#WeekendRead: Working Spaces

by Wendy Long
21 Sep 2019

“Out of Office” replies, an email that we are all only too familiar with, especially in the months of July and August, prime summertime! This is particularly prevalent for businesses that operate out of Europe, where it's de rigueur to go on long summer vacations, by that I mean minimum three weeks, otherwise its not really a “vacation” right?

From sales assistants in retail shops to restaurants to bank officers and across most (if not all industries), one often has to wait till the end of August to get an update or reply on an enquiry. Which is ironic in this highly wired digital age as everything is supposed to be just a byte away?

Unless one is stranded in the polar ends of the earth (even then, I am sure there will be some semblances of a Wi-Fi, as we now have internet connection up in the air!), it is rather implausible that one is “uncontactable”, especially while sipping cocktails by Pampelonne beach.

If one can work from anywhere in the world, so long as they have access to modes of communications, what does “an office” really mean in the world that we live in? Perhaps offices of today are more acts of symbolism rather than actual functionalities.

On that note of summer and offices, my summer reading comprised of two non-fictional books written by Wall Street Journal journalists, on two highly publicized controversies; “Billion Dollar Whales” and “Bad Blood”. In the former, it was documented that in the early days, before any “real” work commenced, the office was set up at the gleaming office towers, Petrona Twin Towers in Kuala Lumpur Malaysia, giving the company the shiny visage of “a big company doing serious work”, since they are paying what must be the highest monthly rent in town.

As for the latter, the move from “East Paly” to Hillview Avenue in Palo Alto was described (in the book) as “the Silicon Valley equivalent of moving from the South Bronx to Midtown Manhattan”, which means the company is signaling its progress (especially to potential investors) through its move to a new flashy office address with distinguished neighbors like Stanford campus and Hewlett-Packard. 

The emphasis on crafting an image through office space is of course debatable, as at the end of the day, or in this case, by the end of the book, we know the narrative, that actual work and substance count more than the address of a company. But yet, we cannot deny or discount the power of story telling through the image that “an office” projects.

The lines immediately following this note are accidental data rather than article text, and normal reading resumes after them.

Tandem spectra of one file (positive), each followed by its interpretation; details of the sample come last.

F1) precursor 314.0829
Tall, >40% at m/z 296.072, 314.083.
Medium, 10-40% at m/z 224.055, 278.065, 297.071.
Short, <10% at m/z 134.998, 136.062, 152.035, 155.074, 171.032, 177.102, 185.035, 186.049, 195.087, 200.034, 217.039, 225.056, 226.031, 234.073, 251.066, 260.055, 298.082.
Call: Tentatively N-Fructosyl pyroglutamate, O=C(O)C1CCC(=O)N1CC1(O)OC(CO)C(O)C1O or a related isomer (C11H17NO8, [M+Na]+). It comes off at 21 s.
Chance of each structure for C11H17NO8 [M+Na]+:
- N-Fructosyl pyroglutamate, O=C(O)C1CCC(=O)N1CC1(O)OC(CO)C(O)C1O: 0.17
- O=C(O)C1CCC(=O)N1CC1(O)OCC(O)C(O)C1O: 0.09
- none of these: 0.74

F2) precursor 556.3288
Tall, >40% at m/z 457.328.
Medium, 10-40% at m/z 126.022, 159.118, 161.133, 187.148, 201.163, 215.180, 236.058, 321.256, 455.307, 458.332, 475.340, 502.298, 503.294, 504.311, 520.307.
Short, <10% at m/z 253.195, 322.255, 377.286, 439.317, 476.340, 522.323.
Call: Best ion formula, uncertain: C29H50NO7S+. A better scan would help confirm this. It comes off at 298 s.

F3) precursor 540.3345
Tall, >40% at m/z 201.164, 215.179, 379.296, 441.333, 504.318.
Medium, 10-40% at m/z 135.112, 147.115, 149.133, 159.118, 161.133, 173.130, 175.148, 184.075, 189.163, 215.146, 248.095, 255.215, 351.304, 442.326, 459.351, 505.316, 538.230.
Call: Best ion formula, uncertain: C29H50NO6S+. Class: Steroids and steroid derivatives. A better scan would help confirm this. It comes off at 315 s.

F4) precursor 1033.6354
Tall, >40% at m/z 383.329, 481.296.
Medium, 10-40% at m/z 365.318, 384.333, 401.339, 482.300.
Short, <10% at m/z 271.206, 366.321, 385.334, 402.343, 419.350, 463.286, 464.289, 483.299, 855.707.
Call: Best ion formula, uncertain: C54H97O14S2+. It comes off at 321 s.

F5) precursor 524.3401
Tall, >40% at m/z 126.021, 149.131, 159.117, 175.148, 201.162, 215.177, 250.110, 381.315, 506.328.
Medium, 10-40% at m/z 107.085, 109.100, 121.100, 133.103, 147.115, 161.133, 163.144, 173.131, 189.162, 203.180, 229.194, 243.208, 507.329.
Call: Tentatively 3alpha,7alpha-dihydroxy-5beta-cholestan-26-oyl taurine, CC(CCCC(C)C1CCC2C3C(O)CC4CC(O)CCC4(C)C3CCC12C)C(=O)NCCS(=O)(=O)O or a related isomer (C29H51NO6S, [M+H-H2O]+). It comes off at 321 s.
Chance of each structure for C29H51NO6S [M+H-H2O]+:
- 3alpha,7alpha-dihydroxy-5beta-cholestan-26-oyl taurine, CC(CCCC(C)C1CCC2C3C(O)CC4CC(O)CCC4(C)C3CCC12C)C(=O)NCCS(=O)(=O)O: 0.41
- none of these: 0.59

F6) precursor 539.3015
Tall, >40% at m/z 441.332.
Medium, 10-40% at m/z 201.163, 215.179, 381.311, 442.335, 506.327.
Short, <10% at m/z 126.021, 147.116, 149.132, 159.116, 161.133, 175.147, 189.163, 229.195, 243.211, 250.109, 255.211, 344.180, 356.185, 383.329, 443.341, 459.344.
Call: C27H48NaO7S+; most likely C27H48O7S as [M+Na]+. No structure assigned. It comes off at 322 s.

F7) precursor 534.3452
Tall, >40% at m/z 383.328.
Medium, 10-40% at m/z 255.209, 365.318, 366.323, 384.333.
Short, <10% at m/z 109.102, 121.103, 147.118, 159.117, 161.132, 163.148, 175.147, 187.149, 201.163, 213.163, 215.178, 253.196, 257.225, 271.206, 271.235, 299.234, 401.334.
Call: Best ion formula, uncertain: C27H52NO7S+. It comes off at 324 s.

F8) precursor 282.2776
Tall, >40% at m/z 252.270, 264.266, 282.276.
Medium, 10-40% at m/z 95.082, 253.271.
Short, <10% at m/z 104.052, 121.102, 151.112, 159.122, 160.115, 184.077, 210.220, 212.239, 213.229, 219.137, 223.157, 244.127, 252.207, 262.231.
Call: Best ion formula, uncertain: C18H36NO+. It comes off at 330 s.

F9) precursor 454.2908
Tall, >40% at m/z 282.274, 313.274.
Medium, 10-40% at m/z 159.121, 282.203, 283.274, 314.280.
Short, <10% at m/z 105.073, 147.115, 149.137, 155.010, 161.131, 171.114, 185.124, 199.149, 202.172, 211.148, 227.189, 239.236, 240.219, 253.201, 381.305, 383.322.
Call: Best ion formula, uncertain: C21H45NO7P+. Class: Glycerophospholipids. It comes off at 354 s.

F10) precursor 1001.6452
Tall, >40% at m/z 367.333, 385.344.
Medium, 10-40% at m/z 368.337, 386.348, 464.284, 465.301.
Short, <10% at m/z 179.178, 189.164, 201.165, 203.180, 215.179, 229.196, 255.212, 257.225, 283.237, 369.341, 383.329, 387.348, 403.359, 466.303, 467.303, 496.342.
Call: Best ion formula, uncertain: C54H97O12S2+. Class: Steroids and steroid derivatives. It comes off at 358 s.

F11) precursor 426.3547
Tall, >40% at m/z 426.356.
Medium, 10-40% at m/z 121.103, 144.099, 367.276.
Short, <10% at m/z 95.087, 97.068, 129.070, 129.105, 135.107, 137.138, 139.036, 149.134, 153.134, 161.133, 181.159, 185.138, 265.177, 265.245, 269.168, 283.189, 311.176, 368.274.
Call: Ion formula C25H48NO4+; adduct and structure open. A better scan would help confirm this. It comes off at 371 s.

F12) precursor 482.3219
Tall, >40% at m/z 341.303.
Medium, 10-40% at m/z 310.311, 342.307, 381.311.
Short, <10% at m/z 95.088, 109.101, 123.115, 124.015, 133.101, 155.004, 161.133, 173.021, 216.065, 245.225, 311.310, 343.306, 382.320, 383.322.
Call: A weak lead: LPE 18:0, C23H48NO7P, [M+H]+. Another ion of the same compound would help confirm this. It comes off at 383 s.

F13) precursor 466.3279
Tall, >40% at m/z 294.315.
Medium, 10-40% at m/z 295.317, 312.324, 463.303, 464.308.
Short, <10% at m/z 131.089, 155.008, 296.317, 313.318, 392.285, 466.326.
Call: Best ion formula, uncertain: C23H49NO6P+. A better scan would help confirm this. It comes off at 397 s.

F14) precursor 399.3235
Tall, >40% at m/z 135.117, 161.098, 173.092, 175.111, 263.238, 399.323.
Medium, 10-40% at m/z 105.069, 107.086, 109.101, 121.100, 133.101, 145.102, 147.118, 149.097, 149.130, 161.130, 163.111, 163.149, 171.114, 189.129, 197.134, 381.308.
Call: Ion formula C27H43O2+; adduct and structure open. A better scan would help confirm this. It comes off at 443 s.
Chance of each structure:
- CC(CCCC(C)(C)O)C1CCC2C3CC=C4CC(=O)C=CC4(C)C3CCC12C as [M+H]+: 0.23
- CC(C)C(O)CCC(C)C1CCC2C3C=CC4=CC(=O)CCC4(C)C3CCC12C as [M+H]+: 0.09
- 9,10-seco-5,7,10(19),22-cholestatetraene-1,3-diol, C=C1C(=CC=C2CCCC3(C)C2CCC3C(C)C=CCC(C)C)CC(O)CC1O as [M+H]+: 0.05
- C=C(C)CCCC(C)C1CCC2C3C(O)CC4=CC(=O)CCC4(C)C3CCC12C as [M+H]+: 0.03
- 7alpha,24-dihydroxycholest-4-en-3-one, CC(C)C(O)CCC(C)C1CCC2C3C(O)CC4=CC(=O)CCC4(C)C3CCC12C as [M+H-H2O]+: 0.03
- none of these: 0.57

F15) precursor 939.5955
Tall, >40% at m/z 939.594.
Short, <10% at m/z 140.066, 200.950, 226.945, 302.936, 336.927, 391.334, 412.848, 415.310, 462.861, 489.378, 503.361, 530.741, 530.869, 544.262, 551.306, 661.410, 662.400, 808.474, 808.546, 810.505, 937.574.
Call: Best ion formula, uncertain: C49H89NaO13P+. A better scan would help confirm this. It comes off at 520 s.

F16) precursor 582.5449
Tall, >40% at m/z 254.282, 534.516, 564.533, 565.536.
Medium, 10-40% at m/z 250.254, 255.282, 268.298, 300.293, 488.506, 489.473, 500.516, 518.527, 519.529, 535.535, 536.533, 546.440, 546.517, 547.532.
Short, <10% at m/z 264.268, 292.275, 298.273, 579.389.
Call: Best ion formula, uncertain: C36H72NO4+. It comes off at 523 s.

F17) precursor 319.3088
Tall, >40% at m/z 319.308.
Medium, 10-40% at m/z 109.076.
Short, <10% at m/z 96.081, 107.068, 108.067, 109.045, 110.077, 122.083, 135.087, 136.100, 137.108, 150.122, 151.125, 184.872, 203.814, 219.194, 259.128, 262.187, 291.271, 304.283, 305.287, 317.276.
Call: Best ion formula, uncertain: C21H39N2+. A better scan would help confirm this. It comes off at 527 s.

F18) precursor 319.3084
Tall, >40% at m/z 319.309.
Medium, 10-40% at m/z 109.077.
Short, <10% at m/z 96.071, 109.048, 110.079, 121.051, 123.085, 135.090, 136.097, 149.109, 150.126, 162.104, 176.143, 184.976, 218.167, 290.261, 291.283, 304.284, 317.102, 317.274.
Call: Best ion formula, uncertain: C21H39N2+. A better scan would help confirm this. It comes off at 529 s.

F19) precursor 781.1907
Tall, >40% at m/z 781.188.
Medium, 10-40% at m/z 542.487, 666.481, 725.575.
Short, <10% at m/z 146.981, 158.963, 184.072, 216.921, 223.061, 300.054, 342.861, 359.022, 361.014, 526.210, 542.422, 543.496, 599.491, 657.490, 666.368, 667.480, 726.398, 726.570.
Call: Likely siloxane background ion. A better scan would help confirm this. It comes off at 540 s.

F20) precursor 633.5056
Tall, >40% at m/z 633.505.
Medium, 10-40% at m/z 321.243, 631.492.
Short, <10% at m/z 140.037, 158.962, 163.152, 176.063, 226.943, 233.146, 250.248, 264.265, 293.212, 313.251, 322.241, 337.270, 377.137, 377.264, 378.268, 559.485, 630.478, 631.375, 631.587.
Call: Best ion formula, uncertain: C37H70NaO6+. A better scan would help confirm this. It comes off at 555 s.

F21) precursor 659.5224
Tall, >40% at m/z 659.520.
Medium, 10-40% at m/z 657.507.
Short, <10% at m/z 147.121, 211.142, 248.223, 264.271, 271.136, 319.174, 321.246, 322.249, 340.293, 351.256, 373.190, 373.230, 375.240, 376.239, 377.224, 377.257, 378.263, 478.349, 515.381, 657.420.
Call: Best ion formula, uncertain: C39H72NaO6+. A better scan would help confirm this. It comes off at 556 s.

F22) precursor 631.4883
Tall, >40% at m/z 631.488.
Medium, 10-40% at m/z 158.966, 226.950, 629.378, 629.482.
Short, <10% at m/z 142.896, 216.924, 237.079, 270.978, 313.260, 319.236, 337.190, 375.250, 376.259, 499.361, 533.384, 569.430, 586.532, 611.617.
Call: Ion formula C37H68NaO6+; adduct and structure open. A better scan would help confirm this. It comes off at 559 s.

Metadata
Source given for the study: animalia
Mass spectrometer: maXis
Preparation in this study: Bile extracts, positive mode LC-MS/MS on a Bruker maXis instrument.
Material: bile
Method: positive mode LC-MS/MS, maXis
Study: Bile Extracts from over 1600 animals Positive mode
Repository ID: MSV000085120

Just like how the emergence of “co-working” office spaces provide aspiring “start-ups” a cost effective office solution and at the same time, create the impression of a young, innovative, energetic next game changer and/or future unicorn, much like the “garages of yesteryears”, where Apple and its fellow compatriots were born out of.  

Going forward, we want more out of an office. It is no longer about a common space for co-workers to get together to “work”.

Besides being in the most efficient location for the nature of the business, being in the right address, alongside “right” neighbors, to project the “right” image is just as important. The office is used as a PR and marketing tool. This extends to the interior of the office space too.

Companies are spending more to spruce up the space to create the image that they desire for the company. It is a fine line as one does not want clients to feel “over charged” if they sense “wanton” spending but at the same time, businesses want to create the image of success to potential clients and investors. 

The office has to cater to the needs of the employees too. Hence why we see major leaps from paltry pantries to “mini marts” and increasingly, social areas in the bigger offices for co-workers to interact.

As our lifestyles evolve to achieve a better work life balance, the boundaries between personal and work have blurred ever so slightly and in designing office space, much considerations have been made to help working mums juggle their roles as employees and mums with child care centers are children rooms on site to make it convenient for mums to balance both responsibilities. 

Initially, with advancement in technology and connectivity, it seemed like “working remotely” and individually will be the future office. But it is no longer about making a choice between working from home or from the office; it is about finding a way to bring both together in a common space.

Like a fusion between personal and “official” space, making a “work space” feel like home. Though it is easy to “work” from anywhere in the world, since we are all wired up digitally, the real future is in bringing people together, even in the age of increased connectivity.

We do not want to just be connected virtually, we want to exchange ideas, communicate, socialize, interact and just connect the old fashion way, face to face. There are nuances that can only be picked up through actual interpersonal interaction and technology should enable rather than eradicate the human touch.

The future office will be a place where it is not just about a workspace, but a hub, an ecosystem where we can juggle all our roles in a shared community, after all, ideas are created and relationships are formed when the human heart, mind and soul come together.